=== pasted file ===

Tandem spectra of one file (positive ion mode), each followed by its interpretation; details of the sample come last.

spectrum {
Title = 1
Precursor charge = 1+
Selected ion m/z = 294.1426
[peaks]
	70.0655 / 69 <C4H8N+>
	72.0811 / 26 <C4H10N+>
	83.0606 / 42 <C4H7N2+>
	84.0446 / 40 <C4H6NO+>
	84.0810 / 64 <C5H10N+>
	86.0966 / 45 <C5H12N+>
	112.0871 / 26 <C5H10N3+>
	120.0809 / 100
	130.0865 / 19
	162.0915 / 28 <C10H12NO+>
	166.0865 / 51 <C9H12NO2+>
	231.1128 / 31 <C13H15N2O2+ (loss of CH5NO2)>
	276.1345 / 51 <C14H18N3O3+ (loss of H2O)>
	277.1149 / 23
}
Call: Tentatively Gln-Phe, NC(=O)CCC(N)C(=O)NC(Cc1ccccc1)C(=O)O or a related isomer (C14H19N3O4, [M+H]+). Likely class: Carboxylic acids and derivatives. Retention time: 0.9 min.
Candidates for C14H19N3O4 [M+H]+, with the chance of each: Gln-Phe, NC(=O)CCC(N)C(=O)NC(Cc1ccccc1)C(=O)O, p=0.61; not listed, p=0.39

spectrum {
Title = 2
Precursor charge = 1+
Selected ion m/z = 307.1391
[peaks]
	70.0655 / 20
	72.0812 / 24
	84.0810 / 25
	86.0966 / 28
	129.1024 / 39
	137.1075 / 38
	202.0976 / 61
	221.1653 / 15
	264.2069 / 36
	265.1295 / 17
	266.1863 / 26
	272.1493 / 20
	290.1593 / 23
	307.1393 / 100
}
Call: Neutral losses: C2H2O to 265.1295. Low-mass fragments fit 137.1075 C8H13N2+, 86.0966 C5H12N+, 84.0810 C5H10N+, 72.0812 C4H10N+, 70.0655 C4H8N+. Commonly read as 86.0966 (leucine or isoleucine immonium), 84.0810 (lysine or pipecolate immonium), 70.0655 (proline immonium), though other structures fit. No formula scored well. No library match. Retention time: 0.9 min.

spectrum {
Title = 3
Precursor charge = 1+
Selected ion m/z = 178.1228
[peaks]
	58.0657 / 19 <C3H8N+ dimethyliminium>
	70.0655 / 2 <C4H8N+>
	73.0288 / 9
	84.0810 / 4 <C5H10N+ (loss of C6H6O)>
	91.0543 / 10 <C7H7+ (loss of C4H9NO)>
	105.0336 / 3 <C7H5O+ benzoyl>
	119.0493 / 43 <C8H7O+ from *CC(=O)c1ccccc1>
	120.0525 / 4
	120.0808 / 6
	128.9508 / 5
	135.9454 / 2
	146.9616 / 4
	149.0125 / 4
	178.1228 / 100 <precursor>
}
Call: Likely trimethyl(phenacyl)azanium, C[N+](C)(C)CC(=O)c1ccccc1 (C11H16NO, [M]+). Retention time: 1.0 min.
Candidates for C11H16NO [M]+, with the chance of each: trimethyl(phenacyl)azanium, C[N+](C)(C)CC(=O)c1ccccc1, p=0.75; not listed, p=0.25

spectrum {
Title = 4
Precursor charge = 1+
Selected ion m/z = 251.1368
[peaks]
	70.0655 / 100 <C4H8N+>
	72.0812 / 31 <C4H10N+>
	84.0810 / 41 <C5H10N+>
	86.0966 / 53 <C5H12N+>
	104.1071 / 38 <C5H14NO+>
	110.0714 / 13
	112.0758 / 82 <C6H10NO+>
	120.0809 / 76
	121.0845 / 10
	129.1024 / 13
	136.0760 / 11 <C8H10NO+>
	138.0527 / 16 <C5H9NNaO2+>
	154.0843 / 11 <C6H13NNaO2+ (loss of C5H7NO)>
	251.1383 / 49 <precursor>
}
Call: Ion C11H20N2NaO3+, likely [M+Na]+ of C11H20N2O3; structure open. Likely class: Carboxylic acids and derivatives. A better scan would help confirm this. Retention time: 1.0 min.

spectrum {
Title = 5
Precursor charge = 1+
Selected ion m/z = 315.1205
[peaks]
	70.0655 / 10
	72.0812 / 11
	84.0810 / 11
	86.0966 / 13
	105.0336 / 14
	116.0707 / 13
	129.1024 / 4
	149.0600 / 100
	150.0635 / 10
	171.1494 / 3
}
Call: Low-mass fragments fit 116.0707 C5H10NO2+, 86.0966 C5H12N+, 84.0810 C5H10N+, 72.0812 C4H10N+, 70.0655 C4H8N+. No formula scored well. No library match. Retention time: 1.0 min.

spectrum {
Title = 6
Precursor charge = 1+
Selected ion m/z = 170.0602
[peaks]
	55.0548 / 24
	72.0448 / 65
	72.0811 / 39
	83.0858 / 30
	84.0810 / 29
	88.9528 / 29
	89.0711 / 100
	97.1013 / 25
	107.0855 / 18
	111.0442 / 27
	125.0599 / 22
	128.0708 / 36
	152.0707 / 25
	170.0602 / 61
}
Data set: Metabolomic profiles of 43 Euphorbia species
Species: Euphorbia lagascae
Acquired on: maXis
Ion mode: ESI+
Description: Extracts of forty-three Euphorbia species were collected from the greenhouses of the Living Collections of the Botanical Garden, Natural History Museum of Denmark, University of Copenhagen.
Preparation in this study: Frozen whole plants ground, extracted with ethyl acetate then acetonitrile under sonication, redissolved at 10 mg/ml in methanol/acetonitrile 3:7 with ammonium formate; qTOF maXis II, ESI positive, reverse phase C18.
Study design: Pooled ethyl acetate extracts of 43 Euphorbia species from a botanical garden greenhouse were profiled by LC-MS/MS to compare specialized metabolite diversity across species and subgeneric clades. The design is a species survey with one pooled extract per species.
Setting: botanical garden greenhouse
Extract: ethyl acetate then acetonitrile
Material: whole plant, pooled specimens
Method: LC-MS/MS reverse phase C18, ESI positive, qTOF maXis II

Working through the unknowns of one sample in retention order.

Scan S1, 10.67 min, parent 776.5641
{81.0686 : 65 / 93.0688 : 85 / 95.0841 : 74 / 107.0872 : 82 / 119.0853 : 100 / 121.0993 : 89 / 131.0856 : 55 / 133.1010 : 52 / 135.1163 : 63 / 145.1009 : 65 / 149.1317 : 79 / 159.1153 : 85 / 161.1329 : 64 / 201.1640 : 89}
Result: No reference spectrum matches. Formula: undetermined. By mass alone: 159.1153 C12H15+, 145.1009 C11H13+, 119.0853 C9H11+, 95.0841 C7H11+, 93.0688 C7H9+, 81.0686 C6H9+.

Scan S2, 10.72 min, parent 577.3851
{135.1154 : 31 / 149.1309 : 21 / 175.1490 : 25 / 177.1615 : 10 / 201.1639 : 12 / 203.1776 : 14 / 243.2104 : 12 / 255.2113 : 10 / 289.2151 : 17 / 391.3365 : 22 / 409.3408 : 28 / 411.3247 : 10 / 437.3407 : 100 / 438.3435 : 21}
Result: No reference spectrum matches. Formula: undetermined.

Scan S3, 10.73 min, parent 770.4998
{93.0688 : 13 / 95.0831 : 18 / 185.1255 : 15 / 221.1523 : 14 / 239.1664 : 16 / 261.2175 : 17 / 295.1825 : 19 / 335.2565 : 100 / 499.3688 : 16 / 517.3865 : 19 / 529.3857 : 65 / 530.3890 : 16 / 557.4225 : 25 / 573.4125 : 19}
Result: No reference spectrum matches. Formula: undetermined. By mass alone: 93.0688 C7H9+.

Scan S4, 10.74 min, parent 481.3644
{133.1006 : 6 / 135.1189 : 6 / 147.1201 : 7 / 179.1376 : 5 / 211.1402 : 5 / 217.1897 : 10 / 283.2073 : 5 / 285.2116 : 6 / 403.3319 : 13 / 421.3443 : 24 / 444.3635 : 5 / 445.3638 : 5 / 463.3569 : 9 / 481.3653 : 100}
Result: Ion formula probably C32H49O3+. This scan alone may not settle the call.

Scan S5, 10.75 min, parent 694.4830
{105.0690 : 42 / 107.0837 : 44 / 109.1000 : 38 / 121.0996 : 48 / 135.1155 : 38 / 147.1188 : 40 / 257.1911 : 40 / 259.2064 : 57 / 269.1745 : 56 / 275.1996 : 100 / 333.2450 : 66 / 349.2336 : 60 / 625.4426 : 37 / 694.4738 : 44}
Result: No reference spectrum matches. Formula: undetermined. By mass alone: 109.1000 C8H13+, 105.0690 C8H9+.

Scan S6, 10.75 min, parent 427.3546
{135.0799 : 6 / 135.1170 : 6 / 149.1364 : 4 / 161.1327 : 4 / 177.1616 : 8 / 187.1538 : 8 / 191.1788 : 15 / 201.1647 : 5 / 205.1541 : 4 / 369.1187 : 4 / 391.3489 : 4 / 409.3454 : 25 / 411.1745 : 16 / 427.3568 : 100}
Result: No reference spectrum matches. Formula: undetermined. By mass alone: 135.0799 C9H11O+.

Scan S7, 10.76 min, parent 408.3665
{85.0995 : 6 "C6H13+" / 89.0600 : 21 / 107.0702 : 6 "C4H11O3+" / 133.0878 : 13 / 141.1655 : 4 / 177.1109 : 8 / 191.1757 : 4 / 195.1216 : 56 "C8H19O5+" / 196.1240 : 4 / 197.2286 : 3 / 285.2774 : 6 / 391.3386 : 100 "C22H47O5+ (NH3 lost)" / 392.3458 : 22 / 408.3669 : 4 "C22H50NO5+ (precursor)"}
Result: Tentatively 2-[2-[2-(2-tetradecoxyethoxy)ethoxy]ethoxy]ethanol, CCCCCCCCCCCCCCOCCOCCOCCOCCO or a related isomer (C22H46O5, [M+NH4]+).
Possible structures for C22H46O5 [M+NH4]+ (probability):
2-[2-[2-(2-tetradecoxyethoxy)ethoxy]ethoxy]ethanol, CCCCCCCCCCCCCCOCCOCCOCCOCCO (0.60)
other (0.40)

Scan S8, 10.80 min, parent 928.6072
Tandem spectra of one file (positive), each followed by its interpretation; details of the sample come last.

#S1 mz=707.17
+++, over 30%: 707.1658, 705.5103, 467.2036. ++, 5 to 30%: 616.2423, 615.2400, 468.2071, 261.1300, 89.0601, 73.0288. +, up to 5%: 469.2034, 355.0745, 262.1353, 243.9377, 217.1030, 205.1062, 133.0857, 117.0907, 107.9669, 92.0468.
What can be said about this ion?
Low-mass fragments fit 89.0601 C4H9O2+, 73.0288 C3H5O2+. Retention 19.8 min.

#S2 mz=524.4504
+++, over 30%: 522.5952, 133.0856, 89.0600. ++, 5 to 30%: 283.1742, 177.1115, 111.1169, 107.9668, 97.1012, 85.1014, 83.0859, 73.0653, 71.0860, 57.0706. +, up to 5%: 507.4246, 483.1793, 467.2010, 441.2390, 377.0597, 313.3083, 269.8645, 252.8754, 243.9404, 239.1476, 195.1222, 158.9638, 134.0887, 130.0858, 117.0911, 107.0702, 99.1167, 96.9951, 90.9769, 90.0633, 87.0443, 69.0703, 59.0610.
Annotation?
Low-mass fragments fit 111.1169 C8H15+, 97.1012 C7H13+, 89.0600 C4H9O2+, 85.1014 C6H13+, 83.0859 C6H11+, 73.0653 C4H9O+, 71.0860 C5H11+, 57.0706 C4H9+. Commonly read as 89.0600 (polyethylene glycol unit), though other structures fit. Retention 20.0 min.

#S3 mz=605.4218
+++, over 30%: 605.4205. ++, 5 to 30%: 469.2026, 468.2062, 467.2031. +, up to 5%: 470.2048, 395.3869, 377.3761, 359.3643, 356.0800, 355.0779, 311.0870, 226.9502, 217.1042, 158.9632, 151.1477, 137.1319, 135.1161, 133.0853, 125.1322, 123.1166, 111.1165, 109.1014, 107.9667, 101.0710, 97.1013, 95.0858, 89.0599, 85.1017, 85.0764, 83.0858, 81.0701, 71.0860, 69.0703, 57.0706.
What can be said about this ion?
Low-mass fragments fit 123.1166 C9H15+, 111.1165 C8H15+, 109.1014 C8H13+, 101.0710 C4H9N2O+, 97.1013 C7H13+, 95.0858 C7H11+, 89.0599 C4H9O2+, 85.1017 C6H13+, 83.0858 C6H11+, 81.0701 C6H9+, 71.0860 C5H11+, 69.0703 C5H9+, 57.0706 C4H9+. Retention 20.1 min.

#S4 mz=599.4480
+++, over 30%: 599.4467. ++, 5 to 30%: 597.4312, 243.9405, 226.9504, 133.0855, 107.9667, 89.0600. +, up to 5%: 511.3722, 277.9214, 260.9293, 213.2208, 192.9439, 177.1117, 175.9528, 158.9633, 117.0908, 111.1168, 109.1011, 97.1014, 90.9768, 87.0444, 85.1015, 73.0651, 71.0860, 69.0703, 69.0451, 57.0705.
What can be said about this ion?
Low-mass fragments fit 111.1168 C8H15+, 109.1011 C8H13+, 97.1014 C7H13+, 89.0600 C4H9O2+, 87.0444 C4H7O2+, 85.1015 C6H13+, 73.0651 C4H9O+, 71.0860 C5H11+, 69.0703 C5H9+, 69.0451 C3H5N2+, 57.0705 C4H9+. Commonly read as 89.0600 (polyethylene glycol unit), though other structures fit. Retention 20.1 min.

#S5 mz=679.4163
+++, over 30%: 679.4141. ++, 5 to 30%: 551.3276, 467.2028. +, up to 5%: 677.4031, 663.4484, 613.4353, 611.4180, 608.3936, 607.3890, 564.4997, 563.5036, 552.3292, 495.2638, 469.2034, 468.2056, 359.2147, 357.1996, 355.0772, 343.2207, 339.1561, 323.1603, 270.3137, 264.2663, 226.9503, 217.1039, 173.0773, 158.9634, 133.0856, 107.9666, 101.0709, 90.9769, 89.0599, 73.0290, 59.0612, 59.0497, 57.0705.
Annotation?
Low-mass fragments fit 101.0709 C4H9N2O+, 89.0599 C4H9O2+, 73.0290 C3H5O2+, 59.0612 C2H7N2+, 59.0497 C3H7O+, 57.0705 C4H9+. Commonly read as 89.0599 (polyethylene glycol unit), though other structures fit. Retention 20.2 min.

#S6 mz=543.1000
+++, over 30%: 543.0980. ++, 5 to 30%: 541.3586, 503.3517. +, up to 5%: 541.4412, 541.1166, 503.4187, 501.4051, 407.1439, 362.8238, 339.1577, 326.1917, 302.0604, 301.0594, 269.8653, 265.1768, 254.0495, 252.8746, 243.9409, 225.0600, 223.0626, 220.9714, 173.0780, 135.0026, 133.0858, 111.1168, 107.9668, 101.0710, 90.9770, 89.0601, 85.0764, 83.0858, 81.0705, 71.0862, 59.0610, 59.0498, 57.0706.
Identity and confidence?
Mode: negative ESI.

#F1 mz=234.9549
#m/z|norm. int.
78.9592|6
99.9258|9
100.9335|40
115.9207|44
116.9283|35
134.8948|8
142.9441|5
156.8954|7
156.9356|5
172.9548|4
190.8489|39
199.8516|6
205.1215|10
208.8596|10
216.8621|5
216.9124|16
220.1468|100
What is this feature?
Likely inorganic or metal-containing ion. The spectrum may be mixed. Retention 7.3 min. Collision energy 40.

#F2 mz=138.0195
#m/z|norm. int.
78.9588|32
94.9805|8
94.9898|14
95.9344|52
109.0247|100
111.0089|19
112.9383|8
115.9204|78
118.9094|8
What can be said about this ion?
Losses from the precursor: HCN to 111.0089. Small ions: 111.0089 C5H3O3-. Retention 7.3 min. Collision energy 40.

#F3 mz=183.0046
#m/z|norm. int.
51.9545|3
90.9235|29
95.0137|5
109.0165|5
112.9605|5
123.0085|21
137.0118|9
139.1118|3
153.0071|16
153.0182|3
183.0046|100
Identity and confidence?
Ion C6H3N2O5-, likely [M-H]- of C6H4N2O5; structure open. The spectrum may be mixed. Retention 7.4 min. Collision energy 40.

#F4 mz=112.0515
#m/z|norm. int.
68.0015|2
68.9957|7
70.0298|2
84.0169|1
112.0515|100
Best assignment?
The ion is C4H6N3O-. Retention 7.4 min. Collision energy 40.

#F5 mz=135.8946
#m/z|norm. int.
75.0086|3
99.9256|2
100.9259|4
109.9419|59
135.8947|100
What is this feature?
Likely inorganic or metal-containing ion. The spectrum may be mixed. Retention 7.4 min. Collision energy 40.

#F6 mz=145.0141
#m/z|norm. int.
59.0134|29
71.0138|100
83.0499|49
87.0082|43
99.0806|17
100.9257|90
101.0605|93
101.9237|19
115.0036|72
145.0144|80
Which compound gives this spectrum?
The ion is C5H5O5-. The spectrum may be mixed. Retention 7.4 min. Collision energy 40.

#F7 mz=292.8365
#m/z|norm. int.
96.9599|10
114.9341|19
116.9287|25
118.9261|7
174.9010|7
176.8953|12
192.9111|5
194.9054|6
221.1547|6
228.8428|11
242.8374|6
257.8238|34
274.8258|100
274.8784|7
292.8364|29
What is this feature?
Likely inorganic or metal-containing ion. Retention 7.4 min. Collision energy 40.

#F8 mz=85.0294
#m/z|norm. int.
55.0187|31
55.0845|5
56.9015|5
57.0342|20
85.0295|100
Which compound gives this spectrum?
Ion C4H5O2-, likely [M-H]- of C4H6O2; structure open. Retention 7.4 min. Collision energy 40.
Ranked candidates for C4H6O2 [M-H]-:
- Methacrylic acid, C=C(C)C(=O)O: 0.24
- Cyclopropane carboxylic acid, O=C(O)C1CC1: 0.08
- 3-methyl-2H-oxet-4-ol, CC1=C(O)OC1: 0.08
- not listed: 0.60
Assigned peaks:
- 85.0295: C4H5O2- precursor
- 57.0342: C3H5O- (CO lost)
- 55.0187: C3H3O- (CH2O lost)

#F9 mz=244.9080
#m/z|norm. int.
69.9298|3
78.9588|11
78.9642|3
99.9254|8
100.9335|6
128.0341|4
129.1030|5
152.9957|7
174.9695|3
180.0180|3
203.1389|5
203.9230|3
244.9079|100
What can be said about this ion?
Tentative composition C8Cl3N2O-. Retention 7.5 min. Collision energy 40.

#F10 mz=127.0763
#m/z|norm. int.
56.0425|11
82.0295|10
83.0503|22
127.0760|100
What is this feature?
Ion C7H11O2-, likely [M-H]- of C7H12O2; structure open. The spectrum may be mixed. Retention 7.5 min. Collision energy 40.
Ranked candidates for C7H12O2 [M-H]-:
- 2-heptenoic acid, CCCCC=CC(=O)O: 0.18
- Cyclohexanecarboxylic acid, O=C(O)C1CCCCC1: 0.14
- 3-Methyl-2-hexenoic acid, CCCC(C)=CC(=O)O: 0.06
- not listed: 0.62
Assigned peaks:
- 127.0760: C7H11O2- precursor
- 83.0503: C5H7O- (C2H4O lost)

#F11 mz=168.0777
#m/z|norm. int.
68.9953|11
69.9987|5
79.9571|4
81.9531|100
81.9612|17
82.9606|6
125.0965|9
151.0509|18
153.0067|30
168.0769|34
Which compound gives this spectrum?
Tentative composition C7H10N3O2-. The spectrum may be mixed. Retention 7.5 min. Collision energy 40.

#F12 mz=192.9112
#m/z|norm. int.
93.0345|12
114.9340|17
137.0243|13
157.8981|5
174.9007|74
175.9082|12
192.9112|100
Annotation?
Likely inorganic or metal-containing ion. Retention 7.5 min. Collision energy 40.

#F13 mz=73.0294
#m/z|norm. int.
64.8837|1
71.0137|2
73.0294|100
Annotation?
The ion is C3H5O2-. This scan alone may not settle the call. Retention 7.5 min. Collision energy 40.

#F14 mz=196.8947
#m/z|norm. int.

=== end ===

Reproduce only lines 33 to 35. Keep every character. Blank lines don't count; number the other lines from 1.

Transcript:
	129.1024 / 39
	137.1075 / 38
	202.0976 / 61